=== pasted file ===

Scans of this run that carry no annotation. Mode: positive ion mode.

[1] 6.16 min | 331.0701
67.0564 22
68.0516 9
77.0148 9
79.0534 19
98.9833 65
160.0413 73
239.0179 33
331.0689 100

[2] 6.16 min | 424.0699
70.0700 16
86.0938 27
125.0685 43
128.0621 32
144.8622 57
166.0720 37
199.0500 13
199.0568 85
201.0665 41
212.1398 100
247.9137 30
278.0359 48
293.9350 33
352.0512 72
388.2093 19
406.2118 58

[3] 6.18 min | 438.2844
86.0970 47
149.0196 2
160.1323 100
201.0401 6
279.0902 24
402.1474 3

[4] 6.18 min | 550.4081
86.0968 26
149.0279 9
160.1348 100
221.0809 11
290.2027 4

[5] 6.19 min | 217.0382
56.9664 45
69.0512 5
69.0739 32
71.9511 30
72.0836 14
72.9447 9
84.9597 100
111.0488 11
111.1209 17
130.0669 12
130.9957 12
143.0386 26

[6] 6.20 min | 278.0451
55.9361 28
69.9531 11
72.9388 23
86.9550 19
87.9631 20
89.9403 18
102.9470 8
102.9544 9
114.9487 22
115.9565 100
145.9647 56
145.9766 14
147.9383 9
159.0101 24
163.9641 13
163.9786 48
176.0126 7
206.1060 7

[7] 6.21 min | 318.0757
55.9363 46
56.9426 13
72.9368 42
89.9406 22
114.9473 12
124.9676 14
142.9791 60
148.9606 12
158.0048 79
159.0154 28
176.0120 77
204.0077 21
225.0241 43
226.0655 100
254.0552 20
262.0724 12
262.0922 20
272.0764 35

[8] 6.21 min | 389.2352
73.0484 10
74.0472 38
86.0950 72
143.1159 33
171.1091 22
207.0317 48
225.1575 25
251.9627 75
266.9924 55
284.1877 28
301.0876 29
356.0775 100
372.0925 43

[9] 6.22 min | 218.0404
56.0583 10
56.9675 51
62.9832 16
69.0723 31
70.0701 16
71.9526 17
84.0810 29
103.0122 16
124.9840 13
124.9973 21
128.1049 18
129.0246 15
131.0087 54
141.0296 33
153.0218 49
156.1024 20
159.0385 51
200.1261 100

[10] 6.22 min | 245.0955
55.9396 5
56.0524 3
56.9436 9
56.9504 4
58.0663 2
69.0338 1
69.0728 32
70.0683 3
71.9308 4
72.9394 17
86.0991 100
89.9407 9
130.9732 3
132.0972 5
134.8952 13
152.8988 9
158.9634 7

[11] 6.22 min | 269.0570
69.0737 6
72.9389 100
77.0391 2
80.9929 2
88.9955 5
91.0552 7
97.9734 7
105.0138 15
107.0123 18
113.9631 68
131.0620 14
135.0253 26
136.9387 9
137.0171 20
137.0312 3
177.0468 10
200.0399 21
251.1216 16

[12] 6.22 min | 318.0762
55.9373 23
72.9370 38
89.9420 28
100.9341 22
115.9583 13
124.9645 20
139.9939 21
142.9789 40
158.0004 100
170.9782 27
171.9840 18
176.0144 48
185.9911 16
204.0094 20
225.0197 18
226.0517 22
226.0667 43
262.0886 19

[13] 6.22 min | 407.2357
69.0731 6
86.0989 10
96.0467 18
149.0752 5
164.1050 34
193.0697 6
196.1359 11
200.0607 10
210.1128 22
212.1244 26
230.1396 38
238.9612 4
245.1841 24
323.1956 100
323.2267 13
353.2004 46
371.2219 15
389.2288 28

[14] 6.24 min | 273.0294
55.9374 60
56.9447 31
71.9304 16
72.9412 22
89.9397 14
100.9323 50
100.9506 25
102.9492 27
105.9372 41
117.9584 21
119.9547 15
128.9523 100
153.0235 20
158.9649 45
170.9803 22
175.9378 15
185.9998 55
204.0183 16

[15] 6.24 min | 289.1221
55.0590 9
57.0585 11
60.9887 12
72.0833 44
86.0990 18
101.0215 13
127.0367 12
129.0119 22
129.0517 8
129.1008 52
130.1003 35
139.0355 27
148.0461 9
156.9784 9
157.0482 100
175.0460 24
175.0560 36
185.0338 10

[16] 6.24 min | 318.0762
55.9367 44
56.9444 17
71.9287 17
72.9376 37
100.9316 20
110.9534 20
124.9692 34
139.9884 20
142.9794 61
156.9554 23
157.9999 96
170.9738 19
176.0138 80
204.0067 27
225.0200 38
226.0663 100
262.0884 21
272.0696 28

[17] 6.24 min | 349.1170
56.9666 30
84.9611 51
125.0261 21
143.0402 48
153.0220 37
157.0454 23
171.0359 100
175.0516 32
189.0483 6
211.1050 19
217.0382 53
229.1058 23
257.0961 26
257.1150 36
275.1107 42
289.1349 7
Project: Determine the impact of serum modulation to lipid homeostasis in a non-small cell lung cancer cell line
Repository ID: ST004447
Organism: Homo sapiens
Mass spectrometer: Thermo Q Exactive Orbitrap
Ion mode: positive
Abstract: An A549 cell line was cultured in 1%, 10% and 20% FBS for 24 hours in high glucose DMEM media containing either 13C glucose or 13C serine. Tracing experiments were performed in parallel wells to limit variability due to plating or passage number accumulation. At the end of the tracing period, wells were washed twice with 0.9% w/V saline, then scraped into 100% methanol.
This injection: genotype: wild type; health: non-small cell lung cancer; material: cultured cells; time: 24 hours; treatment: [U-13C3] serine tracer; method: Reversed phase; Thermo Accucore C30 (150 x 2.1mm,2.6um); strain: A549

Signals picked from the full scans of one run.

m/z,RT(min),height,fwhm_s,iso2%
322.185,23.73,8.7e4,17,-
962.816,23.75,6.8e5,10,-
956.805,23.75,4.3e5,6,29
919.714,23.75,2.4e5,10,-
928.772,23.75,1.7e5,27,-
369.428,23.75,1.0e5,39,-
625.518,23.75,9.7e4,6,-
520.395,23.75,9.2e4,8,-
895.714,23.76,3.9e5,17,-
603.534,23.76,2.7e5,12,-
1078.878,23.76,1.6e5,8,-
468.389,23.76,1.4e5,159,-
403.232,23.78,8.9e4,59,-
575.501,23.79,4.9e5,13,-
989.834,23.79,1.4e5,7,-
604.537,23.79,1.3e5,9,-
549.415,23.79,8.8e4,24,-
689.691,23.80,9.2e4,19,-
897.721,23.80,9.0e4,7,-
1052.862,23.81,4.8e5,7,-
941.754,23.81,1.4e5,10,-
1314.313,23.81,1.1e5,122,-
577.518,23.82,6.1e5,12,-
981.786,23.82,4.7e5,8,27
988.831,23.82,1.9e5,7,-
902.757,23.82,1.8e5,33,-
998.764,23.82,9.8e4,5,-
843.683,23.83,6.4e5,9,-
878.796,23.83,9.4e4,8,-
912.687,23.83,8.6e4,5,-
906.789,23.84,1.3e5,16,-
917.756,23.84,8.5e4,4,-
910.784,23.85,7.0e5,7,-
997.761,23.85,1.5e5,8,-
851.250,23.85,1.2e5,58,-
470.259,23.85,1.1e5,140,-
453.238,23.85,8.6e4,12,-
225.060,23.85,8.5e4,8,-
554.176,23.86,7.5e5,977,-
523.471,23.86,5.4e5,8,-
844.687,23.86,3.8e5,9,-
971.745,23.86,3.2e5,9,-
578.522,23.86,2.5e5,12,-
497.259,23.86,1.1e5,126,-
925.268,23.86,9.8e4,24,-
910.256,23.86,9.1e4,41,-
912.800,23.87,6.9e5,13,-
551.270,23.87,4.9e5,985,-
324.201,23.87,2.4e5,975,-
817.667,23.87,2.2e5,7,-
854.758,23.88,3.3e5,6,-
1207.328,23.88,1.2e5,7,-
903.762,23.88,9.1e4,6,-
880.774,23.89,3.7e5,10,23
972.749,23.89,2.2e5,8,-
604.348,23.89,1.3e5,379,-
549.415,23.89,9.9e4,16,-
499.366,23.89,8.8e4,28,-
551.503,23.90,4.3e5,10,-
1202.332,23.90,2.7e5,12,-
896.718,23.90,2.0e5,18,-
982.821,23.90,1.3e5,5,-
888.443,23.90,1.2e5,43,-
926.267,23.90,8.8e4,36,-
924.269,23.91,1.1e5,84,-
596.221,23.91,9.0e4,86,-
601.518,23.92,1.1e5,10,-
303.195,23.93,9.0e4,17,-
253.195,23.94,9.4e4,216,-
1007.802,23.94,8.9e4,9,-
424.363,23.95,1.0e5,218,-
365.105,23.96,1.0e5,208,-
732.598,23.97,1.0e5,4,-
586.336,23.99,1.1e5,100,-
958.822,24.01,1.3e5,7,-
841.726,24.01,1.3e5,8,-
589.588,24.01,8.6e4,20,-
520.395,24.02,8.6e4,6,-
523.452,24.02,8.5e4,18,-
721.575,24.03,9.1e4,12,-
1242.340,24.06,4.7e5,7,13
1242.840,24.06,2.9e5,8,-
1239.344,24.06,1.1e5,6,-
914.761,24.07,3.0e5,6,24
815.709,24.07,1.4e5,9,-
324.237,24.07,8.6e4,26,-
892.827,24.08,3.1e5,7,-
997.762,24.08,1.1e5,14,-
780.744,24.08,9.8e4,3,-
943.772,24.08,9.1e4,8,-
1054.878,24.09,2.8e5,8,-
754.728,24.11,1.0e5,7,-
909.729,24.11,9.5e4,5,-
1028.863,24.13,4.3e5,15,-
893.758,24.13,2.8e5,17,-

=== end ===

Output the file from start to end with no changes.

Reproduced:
Scans of this run that carry no annotation. Mode: positive ion mode.

[1] 6.16 min | 331.0701
67.0564 22
68.0516 9
77.0148 9
79.0534 19
98.9833 65
160.0413 73
239.0179 33
331.0689 100

[2] 6.16 min | 424.0699
70.0700 16
86.0938 27
125.0685 43
128.0621 32
144.8622 57
166.0720 37
199.0500 13
199.0568 85
201.0665 41
212.1398 100
247.9137 30
278.0359 48
293.9350 33
352.0512 72
388.2093 19
406.2118 58

[3] 6.18 min | 438.2844
86.0970 47
149.0196 2
160.1323 100
201.0401 6
279.0902 24
402.1474 3

[4] 6.18 min | 550.4081
86.0968 26
149.0279 9
160.1348 100
221.0809 11
290.2027 4

[5] 6.19 min | 217.0382
56.9664 45
69.0512 5
69.0739 32
71.9511 30
72.0836 14
72.9447 9
84.9597 100
111.0488 11
111.1209 17
130.0669 12
130.9957 12
143.0386 26

[6] 6.20 min | 278.0451
55.9361 28
69.9531 11
72.9388 23
86.9550 19
87.9631 20
89.9403 18
102.9470 8
102.9544 9
114.9487 22
115.9565 100
145.9647 56
145.9766 14
147.9383 9
159.0101 24
163.9641 13
163.9786 48
176.0126 7
206.1060 7

[7] 6.21 min | 318.0757
55.9363 46
56.9426 13
72.9368 42
89.9406 22
114.9473 12
124.9676 14
142.9791 60
148.9606 12
158.0048 79
159.0154 28
176.0120 77
204.0077 21
225.0241 43
226.0655 100
254.0552 20
262.0724 12
262.0922 20
272.0764 35

[8] 6.21 min | 389.2352
73.0484 10
74.0472 38
86.0950 72
143.1159 33
171.1091 22
207.0317 48
225.1575 25
251.9627 75
266.9924 55
284.1877 28
301.0876 29
356.0775 100
372.0925 43

[9] 6.22 min | 218.0404
56.0583 10
56.9675 51
62.9832 16
69.0723 31
70.0701 16
71.9526 17
84.0810 29
103.0122 16
124.9840 13
124.9973 21
128.1049 18
129.0246 15
131.0087 54
141.0296 33
153.0218 49
156.1024 20
159.0385 51
200.1261 100

[10] 6.22 min | 245.0955
55.9396 5
56.0524 3
56.9436 9
56.9504 4
58.0663 2
69.0338 1
69.0728 32
70.0683 3
71.9308 4
72.9394 17
86.0991 100
89.9407 9
130.9732 3
132.0972 5
134.8952 13
152.8988 9
158.9634 7

[11] 6.22 min | 269.0570
69.0737 6
72.9389 100
77.0391 2
80.9929 2
88.9955 5
91.0552 7
97.9734 7
105.0138 15
107.0123 18
113.9631 68
131.0620 14
135.0253 26
136.9387 9
137.0171 20
137.0312 3
177.0468 10
200.0399 21
251.1216 16

[12] 6.22 min | 318.0762
55.9373 23
72.9370 38
89.9420 28
100.9341 22
115.9583 13
124.9645 20
139.9939 21
142.9789 40
158.0004 100
170.9782 27
171.9840 18
176.0144 48
185.9911 16
204.0094 20
225.0197 18
226.0517 22
226.0667 43
262.0886 19

[13] 6.22 min | 407.2357
69.0731 6
86.0989 10
96.0467 18
149.0752 5
164.1050 34
193.0697 6
196.1359 11
200.0607 10
210.1128 22
212.1244 26
230.1396 38
238.9612 4
245.1841 24
323.1956 100
323.2267 13
353.2004 46
371.2219 15
389.2288 28

[14] 6.24 min | 273.0294
55.9374 60
56.9447 31
71.9304 16
72.9412 22
89.9397 14
100.9323 50
100.9506 25
102.9492 27
105.9372 41
117.9584 21
119.9547 15
128.9523 100
153.0235 20
158.9649 45
170.9803 22
175.9378 15
185.9998 55
204.0183 16

[15] 6.24 min | 289.1221
55.0590 9
57.0585 11
60.9887 12
72.0833 44
86.0990 18
101.0215 13
127.0367 12
129.0119 22
129.0517 8
129.1008 52
130.1003 35
139.0355 27
148.0461 9
156.9784 9
157.0482 100
175.0460 24
175.0560 36
185.0338 10

[16] 6.24 min | 318.0762
55.9367 44
56.9444 17
71.9287 17
72.9376 37
100.9316 20
110.9534 20
124.9692 34
139.9884 20
142.9794 61
156.9554 23
157.9999 96
170.9738 19
176.0138 80
204.0067 27
225.0200 38
226.0663 100
262.0884 21
272.0696 28

[17] 6.24 min | 349.1170
56.9666 30
84.9611 51
125.0261 21
143.0402 48
153.0220 37
157.0454 23
171.0359 100
175.0516 32
189.0483 6
211.1050 19
217.0382 53
229.1058 23
257.0961 26
257.1150 36
275.1107 42
289.1349 7
Project: Determine the impact of serum modulation to lipid homeostasis in a non-small cell lung cancer cell line
Repository ID: ST004447
Organism: Homo sapiens
Mass spectrometer: Thermo Q Exactive Orbitrap
Ion mode: positive
Abstract: An A549 cell line was cultured in 1%, 10% and 20% FBS for 24 hours in high glucose DMEM media containing either 13C glucose or 13C serine. Tracing experiments were performed in parallel wells to limit variability due to plating or passage number accumulation. At the end of the tracing period, wells were washed twice with 0.9% w/V saline, then scraped into 100% methanol.
This injection: genotype: wild type; health: non-small cell lung cancer; material: cultured cells; time: 24 hours; treatment: [U-13C3] serine tracer; method: Reversed phase; Thermo Accucore C30 (150 x 2.1mm,2.6um); strain: A549

Signals picked from the full scans of one run.

m/z,RT(min),height,fwhm_s,iso2%
322.185,23.73,8.7e4,17,-
962.816,23.75,6.8e5,10,-
956.805,23.75,4.3e5,6,29
919.714,23.75,2.4e5,10,-
928.772,23.75,1.7e5,27,-
369.428,23.75,1.0e5,39,-
625.518,23.75,9.7e4,6,-
520.395,23.75,9.2e4,8,-
895.714,23.76,3.9e5,17,-
603.534,23.76,2.7e5,12,-
1078.878,23.76,1.6e5,8,-
468.389,23.76,1.4e5,159,-
403.232,23.78,8.9e4,59,-
575.501,23.79,4.9e5,13,-
989.834,23.79,1.4e5,7,-
604.537,23.79,1.3e5,9,-
549.415,23.79,8.8e4,24,-
689.691,23.80,9.2e4,19,-
897.721,23.80,9.0e4,7,-
1052.862,23.81,4.8e5,7,-
941.754,23.81,1.4e5,10,-
1314.313,23.81,1.1e5,122,-
577.518,23.82,6.1e5,12,-
981.786,23.82,4.7e5,8,27
988.831,23.82,1.9e5,7,-
902.757,23.82,1.8e5,33,-
998.764,23.82,9.8e4,5,-
843.683,23.83,6.4e5,9,-
878.796,23.83,9.4e4,8,-
912.687,23.83,8.6e4,5,-
906.789,23.84,1.3e5,16,-
917.756,23.84,8.5e4,4,-
910.784,23.85,7.0e5,7,-
997.761,23.85,1.5e5,8,-
851.250,23.85,1.2e5,58,-
470.259,23.85,1.1e5,140,-
453.238,23.85,8.6e4,12,-
225.060,23.85,8.5e4,8,-
554.176,23.86,7.5e5,977,-
523.471,23.86,5.4e5,8,-
844.687,23.86,3.8e5,9,-
971.745,23.86,3.2e5,9,-
578.522,23.86,2.5e5,12,-
497.259,23.86,1.1e5,126,-
925.268,23.86,9.8e4,24,-
910.256,23.86,9.1e4,41,-
912.800,23.87,6.9e5,13,-
551.270,23.87,4.9e5,985,-
324.201,23.87,2.4e5,975,-
817.667,23.87,2.2e5,7,-
854.758,23.88,3.3e5,6,-
1207.328,23.88,1.2e5,7,-
903.762,23.88,9.1e4,6,-
880.774,23.89,3.7e5,10,23
972.749,23.89,2.2e5,8,-
604.348,23.89,1.3e5,379,-
549.415,23.89,9.9e4,16,-
499.366,23.89,8.8e4,28,-
551.503,23.90,4.3e5,10,-
1202.332,23.90,2.7e5,12,-
896.718,23.90,2.0e5,18,-
982.821,23.90,1.3e5,5,-
888.443,23.90,1.2e5,43,-
926.267,23.90,8.8e4,36,-
924.269,23.91,1.1e5,84,-
596.221,23.91,9.0e4,86,-
601.518,23.92,1.1e5,10,-
303.195,23.93,9.0e4,17,-
253.195,23.94,9.4e4,216,-
1007.802,23.94,8.9e4,9,-
424.363,23.95,1.0e5,218,-
365.105,23.96,1.0e5,208,-
732.598,23.97,1.0e5,4,-
586.336,23.99,1.1e5,100,-
958.822,24.01,1.3e5,7,-
841.726,24.01,1.3e5,8,-
589.588,24.01,8.6e4,20,-
520.395,24.02,8.6e4,6,-
523.452,24.02,8.5e4,18,-
721.575,24.03,9.1e4,12,-
1242.340,24.06,4.7e5,7,13
1242.840,24.06,2.9e5,8,-
1239.344,24.06,1.1e5,6,-
914.761,24.07,3.0e5,6,24
815.709,24.07,1.4e5,9,-
324.237,24.07,8.6e4,26,-
892.827,24.08,3.1e5,7,-
997.762,24.08,1.1e5,14,-
780.744,24.08,9.8e4,3,-
943.772,24.08,9.1e4,8,-
1054.878,24.09,2.8e5,8,-
754.728,24.11,1.0e5,7,-
909.729,24.11,9.5e4,5,-
1028.863,24.13,4.3e5,15,-
893.758,24.13,2.8e5,17,-